Credit: On a related note, this week the inimitable MN Gordon warned that “the Fed’s central planners are working overtime to somehow bring heaven to earth. Alas, their efforts stimulate greater chaos and distortions while concentrating wealth and power for the elites. These extreme interventions in the name of coronavirus salvation have doomed the earth’s creatures to a decade or more of misery that will dwarf the 1970s.” The good news is, if we transition to a new monetary system based upon precious metals, I’m quite certain the pain – while great – will subside within a short few years, and the economy will blossom.
Credit: Last week, legendary investor Jeremy Grantham reminded us that, when it comes to the stock, bond and housing markets, “everything has consequences. If valuations across all of these asset classes return even two-thirds of the way back to historical norms, losses will be on the order of $35 trillion in the US alone; and if this negative wealth and income effect is then compounded by inflationary pressures from energy, food, and other shortages, we’ll have serious economic problems.” Heh. As if our current economic problems aren’t bad enough.
Debit: So how did the Fed get us in such a terrible mess? Well … here’s how Grantham sums it up: “The only ‘lesson’ the establishment appears to have learned from the rubble of 2009 is that we didn’t address it with enough stimulus. We didn’t learn that we should’ve actually taken precautions to avoid the crisis in the first place. So we settle for more lifeboats rather than iceberg avoidance; and we forgive incompetence and fail to punish outright malfeasance. Iceland (population 300,000) sent 26 bankers to prison, while the US (population 300 million) sent zero.” Uh huh. Unfortunately for the bankers, the next crisis is almost certainly going to change that.
By the Numbers
If you’re thinking of moving to a new locale, you might be interested in knowing the US cities with the most – and least – expensive rents, based on the median price of a one bedroom apartment in the 100 largest metropolitan areas:
100 Wichita, KS ($620)
99 Akron, OH ($650)
98 Lubbock, TX ($670)
97 Shreveport, LA ($700)
96 Laredo, TX ($770)
5 Miami, FL ($2340)
4 San Jose, CA ($2390)
3 Boston, MA ($2720)
2 San Francisco, CA ($2850)
1 New York, NY ($3260)
Last Week’s Poll Results
Should the US return to some form of gold standard?
- Yes (65%)
- I’m not sure. (21%)
- No (14%)
More than 2200 Len Penzo dot Com readers responded to last week’s question and it turns out that slightly more than 1 in 3 either don’t want to return to some form of gold standard — or aren’t sure if it is a good idea. The good news is, that means almost 2 in 3 believe that forcing the government into a new monetary system that would limit spending and make it accountable for breaking its budget would be beneficial. It would be interesting to see how those numbers will change once the currency debt-based system implodes and wipes out most people’s nest eggs.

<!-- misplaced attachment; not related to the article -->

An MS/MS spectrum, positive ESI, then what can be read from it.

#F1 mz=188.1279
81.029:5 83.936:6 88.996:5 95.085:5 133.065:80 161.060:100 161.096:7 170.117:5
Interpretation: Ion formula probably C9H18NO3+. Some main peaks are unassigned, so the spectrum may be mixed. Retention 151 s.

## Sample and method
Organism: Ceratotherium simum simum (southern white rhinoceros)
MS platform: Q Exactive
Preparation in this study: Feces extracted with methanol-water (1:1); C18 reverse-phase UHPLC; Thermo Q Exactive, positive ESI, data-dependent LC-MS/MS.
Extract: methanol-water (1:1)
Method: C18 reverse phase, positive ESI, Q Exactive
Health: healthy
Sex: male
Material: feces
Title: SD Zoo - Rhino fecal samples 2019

If you have a question you’d like me to ask the readers here, send it to me at Len@LenPenzo.com and be sure to put “Question of the Week” in the subject line.
The Question of the Week
Useless News: Love & Money
On their wedding night, the young bride approached her new husband and asked for $20 for their first lovemaking encounter. In his highly aroused state, her husband readily agreed. This scenario was repeated every time they made love, with him thinking it was a cute way for his wife to afford new clothes and other incidentals she needed.
One particular afternoon many years later, the wife had arrived home after running a few errands. When she opened the door, she was surprised to find her husband on the couch in a very drunken state. Over the next few minutes, he explained to her that his investment company had undergone a corporate downsizing, and he had been let go. He then told her that it was highly unlikely that, at the age of 55, he’d be able to find another position that paid anywhere near what he’d been earning, and therefore, they were financially ruined.
After listening to her husband’s devastating news, the wife handed him a bankbook that showed 30 years of deposits and interest totaling nearly $1 million. Then she showed her husband stock certificates worth more than $2 million, and informed him that they were the largest stockholders in the bank. She went on to explain that all of those savings and stock investments were from the money he paid her every time they had sex over the past 30 years.
The husband was astounded to see that his wife was able to accumulate cash and investments worth more than $3 million. In fact, he was so stunned that he could barely speak … but after a minute or so, the husband finally found his voice and blurted out, “If I had known you were doing this sooner, I’d have given you all my business!”
(h/t: Just the Facts)
More Useless News
(h/t: RD Blakeslee)
Even More Useless News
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(The Best of) Letters, I Get Letters
Every week I feature the most interesting question or comment — assuming I get one, that is. And folks who are lucky enough to have the only question in the mailbag get their letter highlighted here whether it’s interesting or not! You can reach out to me at: Len@LenPenzo.com
After reading my article explaining why waterbeds are for suckers, Tom Wipperfurth wrote in to complain about his:
I’m 203 pounds and I hit bottom when getting into bed. That didn’t happen when the bed was new and I was the same weight.
Um … Tom. Before you replace the waterbed, you might want to buy a new bathroom scale.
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Photo Credit: (flags) public domain; (cartoon) Investing.com